gain


From The Collaborative International Dictionary of English v.0.48:

Gain \Gain\, v. t. [imp. & p. p. Gained (g[=a]nd); p. pr. &
   vb. n. Gaining.] [From gain, n. but. prob. influenced by F.
   gagner to earn, gain, OF. gaaignier to cultivate, OHG.
   weidin[=o]n, weidinen to pasture, hunt, fr. weida pasturage,
   G. weide, akin to Icel. vei[eth]r hunting, AS. w[=a][eth]u,
   cf. L. venari to hunt, E. venison. See Gain, n., profit.]
   [1913 Webster]
   1. To get, as profit or advantage; to obtain or acquire by
      effort or labor; as, to gain a good living.
      [1913 Webster]

            What is a man profited, if he shall gain the whole
            world, and lose his own soul?         --Matt. xvi.
                                                  26.
      [1913 Webster]

            To gain dominion, or to keep it gained. --Milton.
      [1913 Webster]

            For fame with toil we gain, but lose with ease.
                                                  --Pope.
      [1913 Webster]

   2. To come off winner or victor in; to be successful in; to
      obtain by competition; as, to gain a battle; to gain a
      case at law; to gain a prize.
      [1913 Webster]

   3. To draw into any interest or party; to win to one's side;
      to conciliate.
      [1913 Webster]

            If he shall hear thee, thou hast gained thy brother.
                                                  --Matt. xviii.
                                                  15.
      [1913 Webster]

            To gratify the queen, and gained the court.
                                                  --Dryden.
      [1913 Webster]

   4. To reach; to attain to; to arrive at; as, to gain the top
      of a mountain; to gain a good harbor.
      [1913 Webster]

            Forded Usk and gained the wood.       --Tennyson.
      [1913 Webster]

   5. To get, incur, or receive, as loss, harm, or damage. [Obs.
      or Ironical]
      [1913 Webster]

            Ye should . . . not have loosed from Crete, and to
            have gained this harm and loss.       --Acts xxvii.
                                                  21.
      [1913 Webster]

   Gained day, the calendar day gained in sailing eastward
      around the earth.

   To gain ground, to make progress; to advance in any
      undertaking; to prevail; to acquire strength or extent.

   To gain over, to draw to one's party or interest; to win
      over.

   To gain the wind (Naut.), to reach the windward side of
      another ship.

   Syn: To obtain; acquire; get; procure; win; earn; attain;
        achieve.

   Usage: See Obtain. -- To Gain, Win. Gain implies only
          that we get something by exertion; win, that we do it
          in competition with others. A person gains knowledge,
          or gains a prize, simply by striving for it; he wins a
          victory, or wins a prize, by taking it in a struggle
          with others.
          [1913 Webster]
.

From The Collaborative International Dictionary of English v.0.48:

Gain \Gain\, n. [Cf. W. gan a mortise.] (Arch.)
   A square or beveled notch cut out of a girder, binding joist,
   or other timber which supports a floor beam, so as to receive
   the end of the floor beam.
   [1913 Webster]
.

From The Collaborative International Dictionary of English v.0.48:

Gain \Gain\, a. [OE. gein, gain, good, near, quick; cf. Icel.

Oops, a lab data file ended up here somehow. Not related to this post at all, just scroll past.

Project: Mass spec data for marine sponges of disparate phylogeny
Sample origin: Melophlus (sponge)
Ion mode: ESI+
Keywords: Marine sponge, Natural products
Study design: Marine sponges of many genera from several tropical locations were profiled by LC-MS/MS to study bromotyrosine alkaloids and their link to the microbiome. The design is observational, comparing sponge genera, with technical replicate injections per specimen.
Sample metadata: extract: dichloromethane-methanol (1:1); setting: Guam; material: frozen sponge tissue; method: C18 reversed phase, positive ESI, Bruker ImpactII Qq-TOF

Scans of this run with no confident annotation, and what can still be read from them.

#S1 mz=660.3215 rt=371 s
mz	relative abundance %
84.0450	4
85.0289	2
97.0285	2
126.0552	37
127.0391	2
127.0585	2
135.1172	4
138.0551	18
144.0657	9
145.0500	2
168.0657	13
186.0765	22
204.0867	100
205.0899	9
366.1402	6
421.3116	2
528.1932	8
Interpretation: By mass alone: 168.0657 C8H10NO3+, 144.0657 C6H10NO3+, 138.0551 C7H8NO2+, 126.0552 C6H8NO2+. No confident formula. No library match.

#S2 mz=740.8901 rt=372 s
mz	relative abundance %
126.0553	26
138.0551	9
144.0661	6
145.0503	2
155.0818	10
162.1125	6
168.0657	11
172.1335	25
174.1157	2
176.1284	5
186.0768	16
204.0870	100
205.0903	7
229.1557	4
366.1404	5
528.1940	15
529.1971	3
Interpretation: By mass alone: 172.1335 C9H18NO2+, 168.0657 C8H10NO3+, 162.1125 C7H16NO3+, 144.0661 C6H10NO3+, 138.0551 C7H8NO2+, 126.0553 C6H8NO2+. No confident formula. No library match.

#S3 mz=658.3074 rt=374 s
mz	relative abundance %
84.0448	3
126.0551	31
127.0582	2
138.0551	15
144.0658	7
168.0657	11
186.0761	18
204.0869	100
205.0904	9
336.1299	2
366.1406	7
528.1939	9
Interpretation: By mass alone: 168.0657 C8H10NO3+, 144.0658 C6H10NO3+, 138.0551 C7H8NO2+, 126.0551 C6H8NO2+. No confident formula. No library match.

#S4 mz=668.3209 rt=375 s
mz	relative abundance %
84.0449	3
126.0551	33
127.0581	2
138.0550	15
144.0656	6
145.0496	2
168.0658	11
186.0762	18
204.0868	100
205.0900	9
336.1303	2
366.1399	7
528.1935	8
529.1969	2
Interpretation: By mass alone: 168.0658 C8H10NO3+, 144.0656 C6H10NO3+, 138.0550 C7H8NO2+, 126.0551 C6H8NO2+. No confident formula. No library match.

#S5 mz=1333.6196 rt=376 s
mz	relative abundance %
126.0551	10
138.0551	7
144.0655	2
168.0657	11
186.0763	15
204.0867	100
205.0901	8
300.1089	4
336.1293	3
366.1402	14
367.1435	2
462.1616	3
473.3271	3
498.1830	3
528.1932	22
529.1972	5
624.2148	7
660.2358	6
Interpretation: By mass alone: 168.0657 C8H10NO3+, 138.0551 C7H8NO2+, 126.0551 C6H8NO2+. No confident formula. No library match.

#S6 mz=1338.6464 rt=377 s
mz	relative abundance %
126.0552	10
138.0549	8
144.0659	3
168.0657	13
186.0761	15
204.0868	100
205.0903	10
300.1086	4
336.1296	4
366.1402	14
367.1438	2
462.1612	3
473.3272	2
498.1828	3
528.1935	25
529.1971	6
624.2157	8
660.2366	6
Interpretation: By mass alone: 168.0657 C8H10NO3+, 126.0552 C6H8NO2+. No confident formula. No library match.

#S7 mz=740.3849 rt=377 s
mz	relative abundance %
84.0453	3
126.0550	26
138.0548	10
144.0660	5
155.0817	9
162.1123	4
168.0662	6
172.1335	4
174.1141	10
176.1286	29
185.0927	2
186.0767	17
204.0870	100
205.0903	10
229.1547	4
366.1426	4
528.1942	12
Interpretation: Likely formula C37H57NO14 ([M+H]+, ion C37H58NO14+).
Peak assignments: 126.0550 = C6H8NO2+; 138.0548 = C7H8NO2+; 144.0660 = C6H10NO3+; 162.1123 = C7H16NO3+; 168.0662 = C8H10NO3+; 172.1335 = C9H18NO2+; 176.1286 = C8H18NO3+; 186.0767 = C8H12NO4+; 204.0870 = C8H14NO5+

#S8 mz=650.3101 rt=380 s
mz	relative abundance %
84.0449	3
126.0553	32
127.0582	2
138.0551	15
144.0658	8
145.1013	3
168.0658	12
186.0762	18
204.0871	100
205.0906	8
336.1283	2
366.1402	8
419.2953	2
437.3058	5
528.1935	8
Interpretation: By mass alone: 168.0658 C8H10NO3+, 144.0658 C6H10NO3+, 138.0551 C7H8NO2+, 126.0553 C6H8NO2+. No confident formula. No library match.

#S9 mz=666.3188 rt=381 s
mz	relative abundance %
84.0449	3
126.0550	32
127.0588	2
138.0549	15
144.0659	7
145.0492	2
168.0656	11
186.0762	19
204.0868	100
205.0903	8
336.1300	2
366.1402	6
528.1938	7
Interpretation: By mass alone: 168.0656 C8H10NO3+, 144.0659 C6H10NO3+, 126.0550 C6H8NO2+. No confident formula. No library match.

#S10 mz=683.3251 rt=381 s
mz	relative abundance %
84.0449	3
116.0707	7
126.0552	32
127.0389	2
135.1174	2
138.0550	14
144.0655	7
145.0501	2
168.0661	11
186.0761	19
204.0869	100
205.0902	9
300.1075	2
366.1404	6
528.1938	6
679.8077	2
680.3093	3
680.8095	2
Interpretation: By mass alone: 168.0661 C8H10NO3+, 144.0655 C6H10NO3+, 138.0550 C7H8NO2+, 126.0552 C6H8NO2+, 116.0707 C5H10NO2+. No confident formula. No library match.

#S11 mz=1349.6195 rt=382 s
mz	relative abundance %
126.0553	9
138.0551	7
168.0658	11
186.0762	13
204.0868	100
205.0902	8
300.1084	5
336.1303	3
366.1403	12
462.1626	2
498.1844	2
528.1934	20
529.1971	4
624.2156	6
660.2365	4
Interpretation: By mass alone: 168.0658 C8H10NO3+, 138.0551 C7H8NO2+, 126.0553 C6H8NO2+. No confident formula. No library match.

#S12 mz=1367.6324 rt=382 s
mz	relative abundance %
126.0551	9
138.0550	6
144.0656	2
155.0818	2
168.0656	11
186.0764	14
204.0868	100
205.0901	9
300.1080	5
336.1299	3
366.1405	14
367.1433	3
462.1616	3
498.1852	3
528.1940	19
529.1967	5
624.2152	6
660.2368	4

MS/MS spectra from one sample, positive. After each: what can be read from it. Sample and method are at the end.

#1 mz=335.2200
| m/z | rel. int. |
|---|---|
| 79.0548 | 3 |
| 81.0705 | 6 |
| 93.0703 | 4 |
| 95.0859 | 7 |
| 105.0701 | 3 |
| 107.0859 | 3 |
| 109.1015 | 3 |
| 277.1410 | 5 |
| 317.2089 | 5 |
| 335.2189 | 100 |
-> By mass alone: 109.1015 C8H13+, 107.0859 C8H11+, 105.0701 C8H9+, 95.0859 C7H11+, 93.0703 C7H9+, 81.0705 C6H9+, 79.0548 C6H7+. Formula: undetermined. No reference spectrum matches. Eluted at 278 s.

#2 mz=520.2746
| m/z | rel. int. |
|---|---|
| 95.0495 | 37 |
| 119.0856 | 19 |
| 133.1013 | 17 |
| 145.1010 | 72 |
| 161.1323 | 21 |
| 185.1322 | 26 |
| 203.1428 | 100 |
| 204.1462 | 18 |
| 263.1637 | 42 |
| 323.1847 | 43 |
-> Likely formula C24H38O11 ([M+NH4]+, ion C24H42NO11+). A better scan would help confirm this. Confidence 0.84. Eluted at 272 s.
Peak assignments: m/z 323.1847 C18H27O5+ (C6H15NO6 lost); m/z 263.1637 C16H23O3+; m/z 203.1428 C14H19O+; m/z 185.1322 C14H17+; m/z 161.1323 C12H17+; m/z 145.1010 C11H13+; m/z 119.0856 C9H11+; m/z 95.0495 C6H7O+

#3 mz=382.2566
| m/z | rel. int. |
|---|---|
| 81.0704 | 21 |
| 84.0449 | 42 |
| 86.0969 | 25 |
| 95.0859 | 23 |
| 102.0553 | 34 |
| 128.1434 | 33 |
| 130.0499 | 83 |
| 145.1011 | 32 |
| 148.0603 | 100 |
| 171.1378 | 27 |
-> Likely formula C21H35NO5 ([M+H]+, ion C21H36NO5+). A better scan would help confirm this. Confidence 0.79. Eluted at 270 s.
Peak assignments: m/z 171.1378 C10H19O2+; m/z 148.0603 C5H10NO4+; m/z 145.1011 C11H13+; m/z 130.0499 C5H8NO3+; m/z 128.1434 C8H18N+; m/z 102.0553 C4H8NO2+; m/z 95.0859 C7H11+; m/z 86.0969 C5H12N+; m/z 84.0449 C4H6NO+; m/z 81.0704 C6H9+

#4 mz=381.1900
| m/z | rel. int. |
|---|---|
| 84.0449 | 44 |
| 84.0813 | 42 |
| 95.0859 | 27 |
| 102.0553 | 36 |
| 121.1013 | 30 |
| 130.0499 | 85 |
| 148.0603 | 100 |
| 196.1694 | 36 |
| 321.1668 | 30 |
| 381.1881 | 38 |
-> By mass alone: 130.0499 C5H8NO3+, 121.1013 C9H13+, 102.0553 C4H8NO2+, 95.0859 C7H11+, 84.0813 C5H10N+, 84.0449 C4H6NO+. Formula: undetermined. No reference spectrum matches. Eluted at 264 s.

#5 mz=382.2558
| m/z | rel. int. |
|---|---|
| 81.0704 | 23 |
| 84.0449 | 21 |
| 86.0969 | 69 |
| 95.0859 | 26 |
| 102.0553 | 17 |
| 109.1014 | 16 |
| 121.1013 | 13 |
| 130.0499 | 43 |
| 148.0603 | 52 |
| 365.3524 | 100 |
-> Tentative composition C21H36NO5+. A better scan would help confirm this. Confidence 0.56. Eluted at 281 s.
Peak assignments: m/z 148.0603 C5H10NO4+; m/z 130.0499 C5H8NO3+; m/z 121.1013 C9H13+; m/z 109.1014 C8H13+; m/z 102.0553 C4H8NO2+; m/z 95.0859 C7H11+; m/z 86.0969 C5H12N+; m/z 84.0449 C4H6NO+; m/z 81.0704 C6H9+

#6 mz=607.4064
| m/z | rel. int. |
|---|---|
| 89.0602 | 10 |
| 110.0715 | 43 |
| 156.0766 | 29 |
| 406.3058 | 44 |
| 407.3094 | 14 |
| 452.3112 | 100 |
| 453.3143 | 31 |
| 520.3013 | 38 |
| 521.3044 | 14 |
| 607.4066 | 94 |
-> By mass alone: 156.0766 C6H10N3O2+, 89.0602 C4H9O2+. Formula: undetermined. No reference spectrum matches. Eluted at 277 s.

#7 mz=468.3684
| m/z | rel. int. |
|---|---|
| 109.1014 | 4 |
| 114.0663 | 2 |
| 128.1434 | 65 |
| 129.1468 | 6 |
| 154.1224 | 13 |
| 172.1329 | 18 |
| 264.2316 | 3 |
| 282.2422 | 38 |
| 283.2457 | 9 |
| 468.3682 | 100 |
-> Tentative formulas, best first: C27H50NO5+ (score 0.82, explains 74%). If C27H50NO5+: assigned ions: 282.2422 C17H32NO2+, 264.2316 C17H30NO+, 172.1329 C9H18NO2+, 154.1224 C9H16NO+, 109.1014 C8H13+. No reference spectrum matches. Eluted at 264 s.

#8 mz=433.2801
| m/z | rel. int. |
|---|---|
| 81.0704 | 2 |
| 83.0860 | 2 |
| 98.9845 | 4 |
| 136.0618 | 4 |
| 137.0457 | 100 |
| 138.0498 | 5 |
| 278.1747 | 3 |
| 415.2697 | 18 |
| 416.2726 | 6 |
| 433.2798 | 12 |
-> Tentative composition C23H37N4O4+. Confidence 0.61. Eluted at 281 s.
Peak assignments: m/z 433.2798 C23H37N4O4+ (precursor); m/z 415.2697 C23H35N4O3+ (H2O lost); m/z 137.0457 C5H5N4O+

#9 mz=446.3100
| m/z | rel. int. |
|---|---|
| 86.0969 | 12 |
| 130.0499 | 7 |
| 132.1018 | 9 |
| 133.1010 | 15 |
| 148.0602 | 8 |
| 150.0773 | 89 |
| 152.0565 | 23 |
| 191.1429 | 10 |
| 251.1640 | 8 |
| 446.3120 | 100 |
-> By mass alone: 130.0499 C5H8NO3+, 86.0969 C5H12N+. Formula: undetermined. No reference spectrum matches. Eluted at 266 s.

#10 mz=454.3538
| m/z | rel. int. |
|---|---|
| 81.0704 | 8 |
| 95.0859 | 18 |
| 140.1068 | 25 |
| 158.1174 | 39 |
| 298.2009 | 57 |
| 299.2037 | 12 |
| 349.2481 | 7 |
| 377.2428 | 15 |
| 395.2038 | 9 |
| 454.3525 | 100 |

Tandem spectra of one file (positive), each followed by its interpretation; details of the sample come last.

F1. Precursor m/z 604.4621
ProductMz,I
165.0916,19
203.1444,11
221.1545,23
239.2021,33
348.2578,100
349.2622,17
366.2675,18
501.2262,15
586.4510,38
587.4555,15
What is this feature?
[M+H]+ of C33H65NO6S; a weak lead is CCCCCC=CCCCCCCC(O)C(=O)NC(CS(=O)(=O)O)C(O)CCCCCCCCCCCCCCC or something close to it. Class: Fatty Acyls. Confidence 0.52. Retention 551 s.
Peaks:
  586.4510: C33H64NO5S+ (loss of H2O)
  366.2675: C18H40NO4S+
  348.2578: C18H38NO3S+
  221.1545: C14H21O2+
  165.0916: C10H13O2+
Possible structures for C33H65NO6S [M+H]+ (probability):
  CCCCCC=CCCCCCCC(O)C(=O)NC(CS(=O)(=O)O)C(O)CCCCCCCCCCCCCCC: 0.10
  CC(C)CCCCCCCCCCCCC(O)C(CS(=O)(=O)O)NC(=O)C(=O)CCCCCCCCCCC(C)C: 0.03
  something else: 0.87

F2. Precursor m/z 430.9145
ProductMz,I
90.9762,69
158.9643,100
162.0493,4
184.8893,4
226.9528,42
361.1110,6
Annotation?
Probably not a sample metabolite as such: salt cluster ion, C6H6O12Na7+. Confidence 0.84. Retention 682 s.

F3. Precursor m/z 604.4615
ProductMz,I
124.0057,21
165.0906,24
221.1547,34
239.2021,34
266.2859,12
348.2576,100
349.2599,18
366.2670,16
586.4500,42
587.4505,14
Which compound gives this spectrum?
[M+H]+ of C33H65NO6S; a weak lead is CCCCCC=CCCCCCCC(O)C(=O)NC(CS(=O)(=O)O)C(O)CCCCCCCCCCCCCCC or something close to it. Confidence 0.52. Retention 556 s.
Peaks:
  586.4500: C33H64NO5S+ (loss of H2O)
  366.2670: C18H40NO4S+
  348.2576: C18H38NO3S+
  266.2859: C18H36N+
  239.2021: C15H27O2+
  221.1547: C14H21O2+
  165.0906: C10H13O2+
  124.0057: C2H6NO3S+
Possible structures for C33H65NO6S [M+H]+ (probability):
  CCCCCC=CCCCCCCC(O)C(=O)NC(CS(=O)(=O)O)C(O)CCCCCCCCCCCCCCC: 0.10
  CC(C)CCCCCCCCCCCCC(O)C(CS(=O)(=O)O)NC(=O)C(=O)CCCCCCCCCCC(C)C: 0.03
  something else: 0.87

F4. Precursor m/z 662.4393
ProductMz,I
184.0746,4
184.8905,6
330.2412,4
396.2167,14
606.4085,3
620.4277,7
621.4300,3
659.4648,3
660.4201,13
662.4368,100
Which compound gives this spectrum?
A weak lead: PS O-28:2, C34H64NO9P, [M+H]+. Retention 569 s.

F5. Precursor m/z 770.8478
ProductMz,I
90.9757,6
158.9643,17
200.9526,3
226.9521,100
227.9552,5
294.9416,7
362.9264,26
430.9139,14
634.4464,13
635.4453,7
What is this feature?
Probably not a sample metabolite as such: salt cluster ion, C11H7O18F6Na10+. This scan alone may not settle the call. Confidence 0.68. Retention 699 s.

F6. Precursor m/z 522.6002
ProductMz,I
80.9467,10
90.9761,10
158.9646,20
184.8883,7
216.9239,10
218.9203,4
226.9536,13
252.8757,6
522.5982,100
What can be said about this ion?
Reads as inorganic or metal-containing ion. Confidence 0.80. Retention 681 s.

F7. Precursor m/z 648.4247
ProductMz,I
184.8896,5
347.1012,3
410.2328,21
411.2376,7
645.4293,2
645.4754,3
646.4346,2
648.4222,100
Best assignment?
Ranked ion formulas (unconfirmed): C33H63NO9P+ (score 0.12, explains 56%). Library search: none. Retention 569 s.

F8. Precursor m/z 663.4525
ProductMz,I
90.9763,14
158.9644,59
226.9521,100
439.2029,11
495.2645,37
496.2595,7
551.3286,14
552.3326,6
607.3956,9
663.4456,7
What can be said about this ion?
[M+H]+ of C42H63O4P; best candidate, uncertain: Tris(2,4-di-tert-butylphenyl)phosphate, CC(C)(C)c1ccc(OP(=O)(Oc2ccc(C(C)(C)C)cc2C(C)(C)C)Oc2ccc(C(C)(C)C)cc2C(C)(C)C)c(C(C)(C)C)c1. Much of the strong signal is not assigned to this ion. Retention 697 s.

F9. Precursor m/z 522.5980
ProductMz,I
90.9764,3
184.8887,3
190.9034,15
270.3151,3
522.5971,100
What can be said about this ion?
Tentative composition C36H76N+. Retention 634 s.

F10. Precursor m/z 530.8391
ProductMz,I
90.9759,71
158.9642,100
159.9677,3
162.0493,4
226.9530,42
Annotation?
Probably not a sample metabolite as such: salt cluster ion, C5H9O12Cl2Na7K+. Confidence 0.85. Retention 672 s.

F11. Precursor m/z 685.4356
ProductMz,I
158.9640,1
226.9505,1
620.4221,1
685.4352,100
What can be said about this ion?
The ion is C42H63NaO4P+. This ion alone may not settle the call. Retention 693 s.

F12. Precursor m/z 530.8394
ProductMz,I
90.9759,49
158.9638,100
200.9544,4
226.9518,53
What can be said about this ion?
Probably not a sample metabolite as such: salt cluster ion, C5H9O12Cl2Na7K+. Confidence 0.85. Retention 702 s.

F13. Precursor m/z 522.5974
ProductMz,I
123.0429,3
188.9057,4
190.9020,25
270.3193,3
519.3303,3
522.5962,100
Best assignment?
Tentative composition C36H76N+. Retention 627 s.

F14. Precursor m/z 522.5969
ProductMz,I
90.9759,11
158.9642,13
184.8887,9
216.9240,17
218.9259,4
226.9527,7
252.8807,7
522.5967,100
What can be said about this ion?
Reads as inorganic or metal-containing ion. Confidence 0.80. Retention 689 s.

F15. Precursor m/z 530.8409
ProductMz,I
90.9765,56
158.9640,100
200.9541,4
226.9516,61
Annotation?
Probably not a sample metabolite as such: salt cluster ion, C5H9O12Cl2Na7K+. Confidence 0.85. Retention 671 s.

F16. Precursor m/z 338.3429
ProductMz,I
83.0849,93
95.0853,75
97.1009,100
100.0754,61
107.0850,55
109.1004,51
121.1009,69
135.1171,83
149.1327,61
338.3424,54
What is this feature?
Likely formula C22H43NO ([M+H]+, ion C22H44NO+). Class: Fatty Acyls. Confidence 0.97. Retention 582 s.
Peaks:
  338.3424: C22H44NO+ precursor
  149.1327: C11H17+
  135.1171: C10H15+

gegn ready, serviceable, and gegn, adv., against, opposite.
   Cf. Ahain.]
   Convenient; suitable; direct; near; handy; dexterous; easy;
   profitable; cheap; respectable. [Obs. or Prov. Eng.]
   [1913 Webster]
.

From The Collaborative International Dictionary of English v.0.48:

Gain \Gain\ (g[=a]n), n. [OE. gain, gein, ga[yogh]hen, gain,
   advantage, Icel. gagn; akin to Sw. gagn, Dan. gavn, cf. Goth.
   gageigan to gain. The word was prob. influenced by F. gain
   gain, OF. gaain. Cf. Gain, v. t.]
   1. That which is gained, obtained, or acquired, as increase,
      profit, advantage, or benefit; -- opposed to loss.
      [1913 Webster]

            But what things were gain to me, those I counted
            loss for Christ.                      --Phil. iii.
                                                  7.
      [1913 Webster]

            Godliness with contentment is great gain. --1 Tim.
                                                  vi. 6.
      [1913 Webster]

            Every one shall share in the gains.   --Shak.
      [1913 Webster]

   2. The obtaining or amassing of profit or valuable
      possessions; acquisition; accumulation. "The lust of
      gain." --Tennyson.
      [1913 Webster]
.

From The Collaborative International Dictionary of English v.0.48:

Gain \Gain\, v. i.
   To have or receive advantage or profit; to acquire gain; to
   grow rich; to advance in interest, health, or happiness; to
   make progress; as, the sick man gains daily.
   [1913 Webster]

         Thou hast greedily gained of thy neighbors by
         extortion.                               --Ezek. xxii.
                                                  12.
   [1913 Webster]

   Gaining twist, in rifled firearms, a twist of the grooves,
      which increases regularly from the breech to the muzzle.

   To gain on or To gain upon.
   (a) To encroach on; as, the ocean gains on the land.
   (b) To obtain influence with.
   (c) To win ground upon; to move faster than, as in a race or
       contest.
   (d) To get the better of; to have the advantage of.
       [1913 Webster]

             The English have not only gained upon the Venetians
             in the Levant, but have their cloth in Venice
             itself.                              --Addison.
       [1913 Webster]

             My good behavior had so far gained on the emperor,
             that I began to conceive hopes of liberty. --Swift.
       [1913 Webster]
Feedback Form